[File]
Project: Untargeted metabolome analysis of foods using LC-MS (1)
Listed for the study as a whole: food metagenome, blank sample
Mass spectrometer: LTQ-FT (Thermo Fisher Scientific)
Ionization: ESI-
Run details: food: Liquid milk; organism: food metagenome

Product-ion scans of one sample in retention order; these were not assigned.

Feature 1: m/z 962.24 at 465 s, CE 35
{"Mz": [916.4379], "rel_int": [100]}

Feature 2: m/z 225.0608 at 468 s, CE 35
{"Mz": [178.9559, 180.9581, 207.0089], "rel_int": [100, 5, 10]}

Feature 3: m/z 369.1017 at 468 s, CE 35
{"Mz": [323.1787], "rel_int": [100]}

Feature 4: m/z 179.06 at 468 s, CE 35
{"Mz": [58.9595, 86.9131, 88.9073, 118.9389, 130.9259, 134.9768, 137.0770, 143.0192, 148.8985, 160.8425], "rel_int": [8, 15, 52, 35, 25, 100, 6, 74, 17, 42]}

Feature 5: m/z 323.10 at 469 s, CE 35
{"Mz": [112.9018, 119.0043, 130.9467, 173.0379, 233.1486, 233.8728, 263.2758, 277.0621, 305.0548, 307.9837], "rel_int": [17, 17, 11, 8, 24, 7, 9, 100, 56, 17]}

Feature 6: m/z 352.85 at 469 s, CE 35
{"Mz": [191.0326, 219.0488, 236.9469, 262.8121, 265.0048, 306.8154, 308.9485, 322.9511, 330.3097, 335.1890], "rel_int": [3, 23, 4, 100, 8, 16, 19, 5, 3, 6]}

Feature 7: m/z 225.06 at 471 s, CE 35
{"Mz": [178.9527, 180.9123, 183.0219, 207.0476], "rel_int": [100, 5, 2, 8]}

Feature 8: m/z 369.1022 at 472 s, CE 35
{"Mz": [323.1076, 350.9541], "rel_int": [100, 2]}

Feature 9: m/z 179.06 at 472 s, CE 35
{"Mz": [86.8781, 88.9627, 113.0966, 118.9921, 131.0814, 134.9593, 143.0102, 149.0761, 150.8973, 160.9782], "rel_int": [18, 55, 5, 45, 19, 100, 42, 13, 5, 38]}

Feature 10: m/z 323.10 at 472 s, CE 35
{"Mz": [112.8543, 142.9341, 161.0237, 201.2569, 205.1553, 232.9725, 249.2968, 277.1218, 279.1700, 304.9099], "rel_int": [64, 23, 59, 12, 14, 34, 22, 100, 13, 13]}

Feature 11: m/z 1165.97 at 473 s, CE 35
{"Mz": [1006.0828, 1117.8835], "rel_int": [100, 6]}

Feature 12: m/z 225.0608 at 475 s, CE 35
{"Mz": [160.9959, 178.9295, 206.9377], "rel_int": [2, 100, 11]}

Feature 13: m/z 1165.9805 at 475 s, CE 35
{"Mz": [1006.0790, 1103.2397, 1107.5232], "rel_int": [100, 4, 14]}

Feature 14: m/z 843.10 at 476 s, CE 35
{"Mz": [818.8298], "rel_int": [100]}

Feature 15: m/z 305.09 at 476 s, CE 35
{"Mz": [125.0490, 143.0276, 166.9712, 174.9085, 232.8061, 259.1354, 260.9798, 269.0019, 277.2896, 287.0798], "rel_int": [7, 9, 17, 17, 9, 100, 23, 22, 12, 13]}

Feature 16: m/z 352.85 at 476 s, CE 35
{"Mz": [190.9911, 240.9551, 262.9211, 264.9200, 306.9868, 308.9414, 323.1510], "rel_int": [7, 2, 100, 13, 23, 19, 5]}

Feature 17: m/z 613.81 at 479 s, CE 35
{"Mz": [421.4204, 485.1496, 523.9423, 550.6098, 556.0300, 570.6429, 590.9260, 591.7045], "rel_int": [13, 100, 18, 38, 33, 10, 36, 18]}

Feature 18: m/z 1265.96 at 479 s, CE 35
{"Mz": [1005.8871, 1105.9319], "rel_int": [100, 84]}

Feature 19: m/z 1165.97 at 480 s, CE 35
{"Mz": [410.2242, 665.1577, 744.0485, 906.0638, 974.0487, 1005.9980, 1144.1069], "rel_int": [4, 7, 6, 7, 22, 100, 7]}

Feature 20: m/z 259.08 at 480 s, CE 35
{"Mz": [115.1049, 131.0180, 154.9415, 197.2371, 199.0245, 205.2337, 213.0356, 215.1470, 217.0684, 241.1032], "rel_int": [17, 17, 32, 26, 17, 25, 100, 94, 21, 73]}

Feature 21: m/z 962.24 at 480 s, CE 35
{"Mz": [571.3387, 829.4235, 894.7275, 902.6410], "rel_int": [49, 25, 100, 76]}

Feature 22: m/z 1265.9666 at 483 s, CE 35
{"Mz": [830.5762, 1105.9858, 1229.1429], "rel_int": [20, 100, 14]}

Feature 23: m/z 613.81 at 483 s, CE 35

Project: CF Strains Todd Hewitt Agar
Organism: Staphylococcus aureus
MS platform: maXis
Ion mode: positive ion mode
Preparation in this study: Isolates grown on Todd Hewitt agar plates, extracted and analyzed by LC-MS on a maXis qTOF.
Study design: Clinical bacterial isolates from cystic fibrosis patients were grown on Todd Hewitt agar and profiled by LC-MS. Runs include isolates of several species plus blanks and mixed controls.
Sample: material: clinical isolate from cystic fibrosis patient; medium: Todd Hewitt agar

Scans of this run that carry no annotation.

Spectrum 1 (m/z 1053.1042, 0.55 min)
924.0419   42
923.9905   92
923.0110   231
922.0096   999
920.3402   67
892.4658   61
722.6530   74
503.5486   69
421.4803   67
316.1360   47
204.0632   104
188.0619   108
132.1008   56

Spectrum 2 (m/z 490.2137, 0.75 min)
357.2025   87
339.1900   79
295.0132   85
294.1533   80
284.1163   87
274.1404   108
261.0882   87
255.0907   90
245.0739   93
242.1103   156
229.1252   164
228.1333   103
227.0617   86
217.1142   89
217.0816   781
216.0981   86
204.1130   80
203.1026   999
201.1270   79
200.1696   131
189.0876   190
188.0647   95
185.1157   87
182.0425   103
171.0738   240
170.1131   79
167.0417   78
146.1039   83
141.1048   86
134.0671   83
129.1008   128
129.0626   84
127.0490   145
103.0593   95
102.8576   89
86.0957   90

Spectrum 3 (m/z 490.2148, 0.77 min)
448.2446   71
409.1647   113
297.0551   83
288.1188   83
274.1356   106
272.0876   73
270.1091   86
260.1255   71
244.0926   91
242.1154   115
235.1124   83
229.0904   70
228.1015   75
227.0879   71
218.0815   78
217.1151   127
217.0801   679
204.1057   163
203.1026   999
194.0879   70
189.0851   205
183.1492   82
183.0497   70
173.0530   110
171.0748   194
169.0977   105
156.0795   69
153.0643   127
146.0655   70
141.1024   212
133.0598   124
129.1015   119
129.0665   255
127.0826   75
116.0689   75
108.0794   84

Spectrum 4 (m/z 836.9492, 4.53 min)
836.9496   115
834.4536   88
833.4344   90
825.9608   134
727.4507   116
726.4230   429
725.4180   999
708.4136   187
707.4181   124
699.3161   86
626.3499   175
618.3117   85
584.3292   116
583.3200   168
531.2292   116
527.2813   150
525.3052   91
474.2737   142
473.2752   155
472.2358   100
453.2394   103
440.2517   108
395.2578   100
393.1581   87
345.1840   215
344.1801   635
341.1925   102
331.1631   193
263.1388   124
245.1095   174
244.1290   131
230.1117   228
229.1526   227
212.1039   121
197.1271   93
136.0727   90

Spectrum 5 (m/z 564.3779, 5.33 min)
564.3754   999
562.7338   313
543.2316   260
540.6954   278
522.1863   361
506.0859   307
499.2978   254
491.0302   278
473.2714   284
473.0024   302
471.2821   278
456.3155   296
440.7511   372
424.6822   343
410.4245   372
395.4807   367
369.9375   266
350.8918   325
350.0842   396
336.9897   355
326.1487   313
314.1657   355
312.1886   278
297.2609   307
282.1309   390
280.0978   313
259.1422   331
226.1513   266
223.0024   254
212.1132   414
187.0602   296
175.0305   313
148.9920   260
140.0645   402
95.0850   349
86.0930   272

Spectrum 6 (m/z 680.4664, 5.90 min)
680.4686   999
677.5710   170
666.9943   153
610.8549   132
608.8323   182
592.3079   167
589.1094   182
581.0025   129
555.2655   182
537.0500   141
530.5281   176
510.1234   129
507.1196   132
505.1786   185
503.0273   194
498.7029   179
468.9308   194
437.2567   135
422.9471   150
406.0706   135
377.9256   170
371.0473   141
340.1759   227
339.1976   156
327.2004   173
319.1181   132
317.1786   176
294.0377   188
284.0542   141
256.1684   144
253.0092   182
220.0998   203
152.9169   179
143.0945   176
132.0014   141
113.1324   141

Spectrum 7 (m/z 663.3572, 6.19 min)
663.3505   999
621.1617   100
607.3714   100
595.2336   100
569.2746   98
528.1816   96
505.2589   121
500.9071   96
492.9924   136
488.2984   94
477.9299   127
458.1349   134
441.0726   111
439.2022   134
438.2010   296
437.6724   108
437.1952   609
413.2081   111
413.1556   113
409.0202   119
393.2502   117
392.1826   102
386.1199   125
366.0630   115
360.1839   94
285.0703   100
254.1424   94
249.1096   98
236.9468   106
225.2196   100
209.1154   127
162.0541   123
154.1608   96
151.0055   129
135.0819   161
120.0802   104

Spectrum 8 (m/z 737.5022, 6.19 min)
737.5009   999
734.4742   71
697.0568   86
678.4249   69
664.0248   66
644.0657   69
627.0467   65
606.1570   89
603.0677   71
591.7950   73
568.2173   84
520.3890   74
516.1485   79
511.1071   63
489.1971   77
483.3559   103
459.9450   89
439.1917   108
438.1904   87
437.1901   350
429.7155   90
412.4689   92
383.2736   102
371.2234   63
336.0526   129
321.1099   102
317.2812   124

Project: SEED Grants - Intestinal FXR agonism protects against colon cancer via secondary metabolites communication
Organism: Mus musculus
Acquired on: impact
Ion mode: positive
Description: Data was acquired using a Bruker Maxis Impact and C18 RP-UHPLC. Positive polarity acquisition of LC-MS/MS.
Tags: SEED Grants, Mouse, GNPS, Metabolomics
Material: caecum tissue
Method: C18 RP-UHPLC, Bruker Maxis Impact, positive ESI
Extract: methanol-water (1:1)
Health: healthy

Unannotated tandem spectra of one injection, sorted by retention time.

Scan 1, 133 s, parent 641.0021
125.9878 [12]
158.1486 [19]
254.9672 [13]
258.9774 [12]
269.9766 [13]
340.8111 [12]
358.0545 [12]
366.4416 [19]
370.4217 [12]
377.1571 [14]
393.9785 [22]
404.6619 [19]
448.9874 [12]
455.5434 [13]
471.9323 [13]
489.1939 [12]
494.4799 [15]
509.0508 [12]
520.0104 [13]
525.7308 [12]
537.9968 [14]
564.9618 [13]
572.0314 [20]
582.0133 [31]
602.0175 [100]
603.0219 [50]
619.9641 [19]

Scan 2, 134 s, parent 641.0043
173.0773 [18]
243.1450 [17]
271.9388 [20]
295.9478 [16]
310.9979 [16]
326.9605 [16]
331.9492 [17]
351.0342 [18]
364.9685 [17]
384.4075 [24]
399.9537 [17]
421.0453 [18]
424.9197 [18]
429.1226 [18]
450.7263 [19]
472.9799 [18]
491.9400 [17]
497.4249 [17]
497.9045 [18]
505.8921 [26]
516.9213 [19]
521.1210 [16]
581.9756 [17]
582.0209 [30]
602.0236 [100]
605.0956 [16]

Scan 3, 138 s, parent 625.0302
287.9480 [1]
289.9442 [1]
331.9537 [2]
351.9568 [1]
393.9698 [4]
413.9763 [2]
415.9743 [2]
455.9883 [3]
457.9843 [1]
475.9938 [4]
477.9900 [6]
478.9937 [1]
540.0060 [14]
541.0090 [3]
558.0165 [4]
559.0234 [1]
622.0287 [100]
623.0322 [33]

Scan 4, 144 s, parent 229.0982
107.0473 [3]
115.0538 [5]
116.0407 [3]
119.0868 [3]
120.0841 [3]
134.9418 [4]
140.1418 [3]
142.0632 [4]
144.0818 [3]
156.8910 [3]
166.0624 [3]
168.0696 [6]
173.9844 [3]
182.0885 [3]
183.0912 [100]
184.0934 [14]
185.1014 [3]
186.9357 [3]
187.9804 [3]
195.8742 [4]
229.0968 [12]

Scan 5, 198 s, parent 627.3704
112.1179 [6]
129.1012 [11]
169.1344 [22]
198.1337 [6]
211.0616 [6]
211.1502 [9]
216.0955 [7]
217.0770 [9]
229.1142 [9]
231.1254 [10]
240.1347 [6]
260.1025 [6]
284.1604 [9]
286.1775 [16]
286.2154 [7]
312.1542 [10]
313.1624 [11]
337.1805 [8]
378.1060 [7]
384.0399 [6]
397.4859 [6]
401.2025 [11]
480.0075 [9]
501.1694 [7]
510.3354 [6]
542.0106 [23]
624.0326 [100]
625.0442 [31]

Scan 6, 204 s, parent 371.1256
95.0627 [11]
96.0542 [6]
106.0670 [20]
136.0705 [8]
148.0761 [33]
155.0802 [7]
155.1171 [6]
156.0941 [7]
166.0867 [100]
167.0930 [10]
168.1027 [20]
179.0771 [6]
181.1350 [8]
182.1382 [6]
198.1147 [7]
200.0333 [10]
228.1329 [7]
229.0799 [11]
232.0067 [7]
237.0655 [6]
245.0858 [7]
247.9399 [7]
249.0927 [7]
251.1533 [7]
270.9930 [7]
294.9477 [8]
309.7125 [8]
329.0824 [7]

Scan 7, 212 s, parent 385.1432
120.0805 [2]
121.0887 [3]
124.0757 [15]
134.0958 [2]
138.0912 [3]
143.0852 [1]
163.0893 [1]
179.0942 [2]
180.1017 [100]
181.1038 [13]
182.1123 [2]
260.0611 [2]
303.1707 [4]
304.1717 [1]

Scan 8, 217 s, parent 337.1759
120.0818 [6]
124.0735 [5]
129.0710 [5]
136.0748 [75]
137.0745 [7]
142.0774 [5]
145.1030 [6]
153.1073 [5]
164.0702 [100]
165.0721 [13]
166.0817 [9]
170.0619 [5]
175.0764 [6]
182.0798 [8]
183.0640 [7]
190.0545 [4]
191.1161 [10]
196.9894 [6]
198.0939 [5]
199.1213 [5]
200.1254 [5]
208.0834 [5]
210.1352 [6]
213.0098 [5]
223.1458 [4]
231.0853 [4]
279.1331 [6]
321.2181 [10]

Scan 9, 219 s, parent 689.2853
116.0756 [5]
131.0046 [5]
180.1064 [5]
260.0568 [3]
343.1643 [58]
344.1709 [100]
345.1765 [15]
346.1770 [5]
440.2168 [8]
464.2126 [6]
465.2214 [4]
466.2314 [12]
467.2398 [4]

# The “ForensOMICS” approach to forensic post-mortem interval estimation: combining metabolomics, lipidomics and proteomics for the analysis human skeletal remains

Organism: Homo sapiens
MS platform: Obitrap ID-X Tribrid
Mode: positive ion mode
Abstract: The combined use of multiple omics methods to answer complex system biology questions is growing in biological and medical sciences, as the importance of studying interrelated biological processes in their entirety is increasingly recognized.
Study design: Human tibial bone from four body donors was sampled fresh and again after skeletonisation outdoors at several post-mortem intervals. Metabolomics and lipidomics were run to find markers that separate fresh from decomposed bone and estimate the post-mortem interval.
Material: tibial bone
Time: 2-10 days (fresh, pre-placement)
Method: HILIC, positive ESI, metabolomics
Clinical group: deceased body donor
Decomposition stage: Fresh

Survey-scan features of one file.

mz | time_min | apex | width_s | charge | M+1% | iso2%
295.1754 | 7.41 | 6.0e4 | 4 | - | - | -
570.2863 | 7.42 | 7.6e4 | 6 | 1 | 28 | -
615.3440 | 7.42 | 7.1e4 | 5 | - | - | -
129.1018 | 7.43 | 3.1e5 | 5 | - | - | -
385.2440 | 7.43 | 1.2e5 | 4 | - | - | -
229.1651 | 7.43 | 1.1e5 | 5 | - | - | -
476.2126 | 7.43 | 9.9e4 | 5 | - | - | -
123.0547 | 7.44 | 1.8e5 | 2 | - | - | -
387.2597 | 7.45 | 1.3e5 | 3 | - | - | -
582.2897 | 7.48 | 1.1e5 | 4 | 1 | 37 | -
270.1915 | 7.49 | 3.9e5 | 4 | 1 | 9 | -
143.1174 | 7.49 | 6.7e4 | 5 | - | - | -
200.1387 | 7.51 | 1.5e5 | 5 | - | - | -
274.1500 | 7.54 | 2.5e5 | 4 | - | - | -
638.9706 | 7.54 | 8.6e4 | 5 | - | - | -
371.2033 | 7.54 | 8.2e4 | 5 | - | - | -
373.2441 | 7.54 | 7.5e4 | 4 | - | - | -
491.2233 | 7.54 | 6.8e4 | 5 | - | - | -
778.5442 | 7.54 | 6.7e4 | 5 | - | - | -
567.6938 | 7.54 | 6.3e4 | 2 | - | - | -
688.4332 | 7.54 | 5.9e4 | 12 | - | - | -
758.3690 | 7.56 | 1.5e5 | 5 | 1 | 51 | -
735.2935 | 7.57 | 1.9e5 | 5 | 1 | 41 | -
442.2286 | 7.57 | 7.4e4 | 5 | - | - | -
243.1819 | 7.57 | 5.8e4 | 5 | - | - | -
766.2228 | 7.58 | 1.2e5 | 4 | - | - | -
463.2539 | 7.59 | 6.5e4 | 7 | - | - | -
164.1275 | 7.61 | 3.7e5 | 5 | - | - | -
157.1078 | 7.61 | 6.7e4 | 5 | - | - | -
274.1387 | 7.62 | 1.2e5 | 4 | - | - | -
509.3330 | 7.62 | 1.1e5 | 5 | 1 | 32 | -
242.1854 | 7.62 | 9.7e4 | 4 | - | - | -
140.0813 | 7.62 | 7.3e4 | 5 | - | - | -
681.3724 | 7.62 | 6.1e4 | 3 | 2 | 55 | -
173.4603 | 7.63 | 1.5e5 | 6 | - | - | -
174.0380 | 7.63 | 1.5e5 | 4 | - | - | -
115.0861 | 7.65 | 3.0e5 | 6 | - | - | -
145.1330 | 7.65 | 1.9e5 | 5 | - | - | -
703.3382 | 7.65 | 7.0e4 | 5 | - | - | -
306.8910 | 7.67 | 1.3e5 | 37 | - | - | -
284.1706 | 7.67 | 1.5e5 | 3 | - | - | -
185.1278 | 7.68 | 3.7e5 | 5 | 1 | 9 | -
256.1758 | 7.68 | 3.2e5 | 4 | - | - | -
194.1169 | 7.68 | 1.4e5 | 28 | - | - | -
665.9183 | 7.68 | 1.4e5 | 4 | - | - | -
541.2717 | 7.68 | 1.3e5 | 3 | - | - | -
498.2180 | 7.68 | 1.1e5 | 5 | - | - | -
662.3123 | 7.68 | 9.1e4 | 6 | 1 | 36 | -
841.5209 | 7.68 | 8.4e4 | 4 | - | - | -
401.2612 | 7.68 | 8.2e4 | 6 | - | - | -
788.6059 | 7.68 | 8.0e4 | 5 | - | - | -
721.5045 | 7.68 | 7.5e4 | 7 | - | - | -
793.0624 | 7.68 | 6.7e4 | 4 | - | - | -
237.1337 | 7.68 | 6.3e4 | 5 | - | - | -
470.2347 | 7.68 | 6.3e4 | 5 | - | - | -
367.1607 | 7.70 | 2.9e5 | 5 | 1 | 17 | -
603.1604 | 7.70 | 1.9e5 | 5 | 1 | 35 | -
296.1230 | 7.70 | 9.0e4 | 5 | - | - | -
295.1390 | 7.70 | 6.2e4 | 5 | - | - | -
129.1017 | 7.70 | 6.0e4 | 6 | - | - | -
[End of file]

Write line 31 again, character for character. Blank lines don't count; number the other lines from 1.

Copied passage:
Feature 13: m/z 1165.9805 at 475 s, CE 35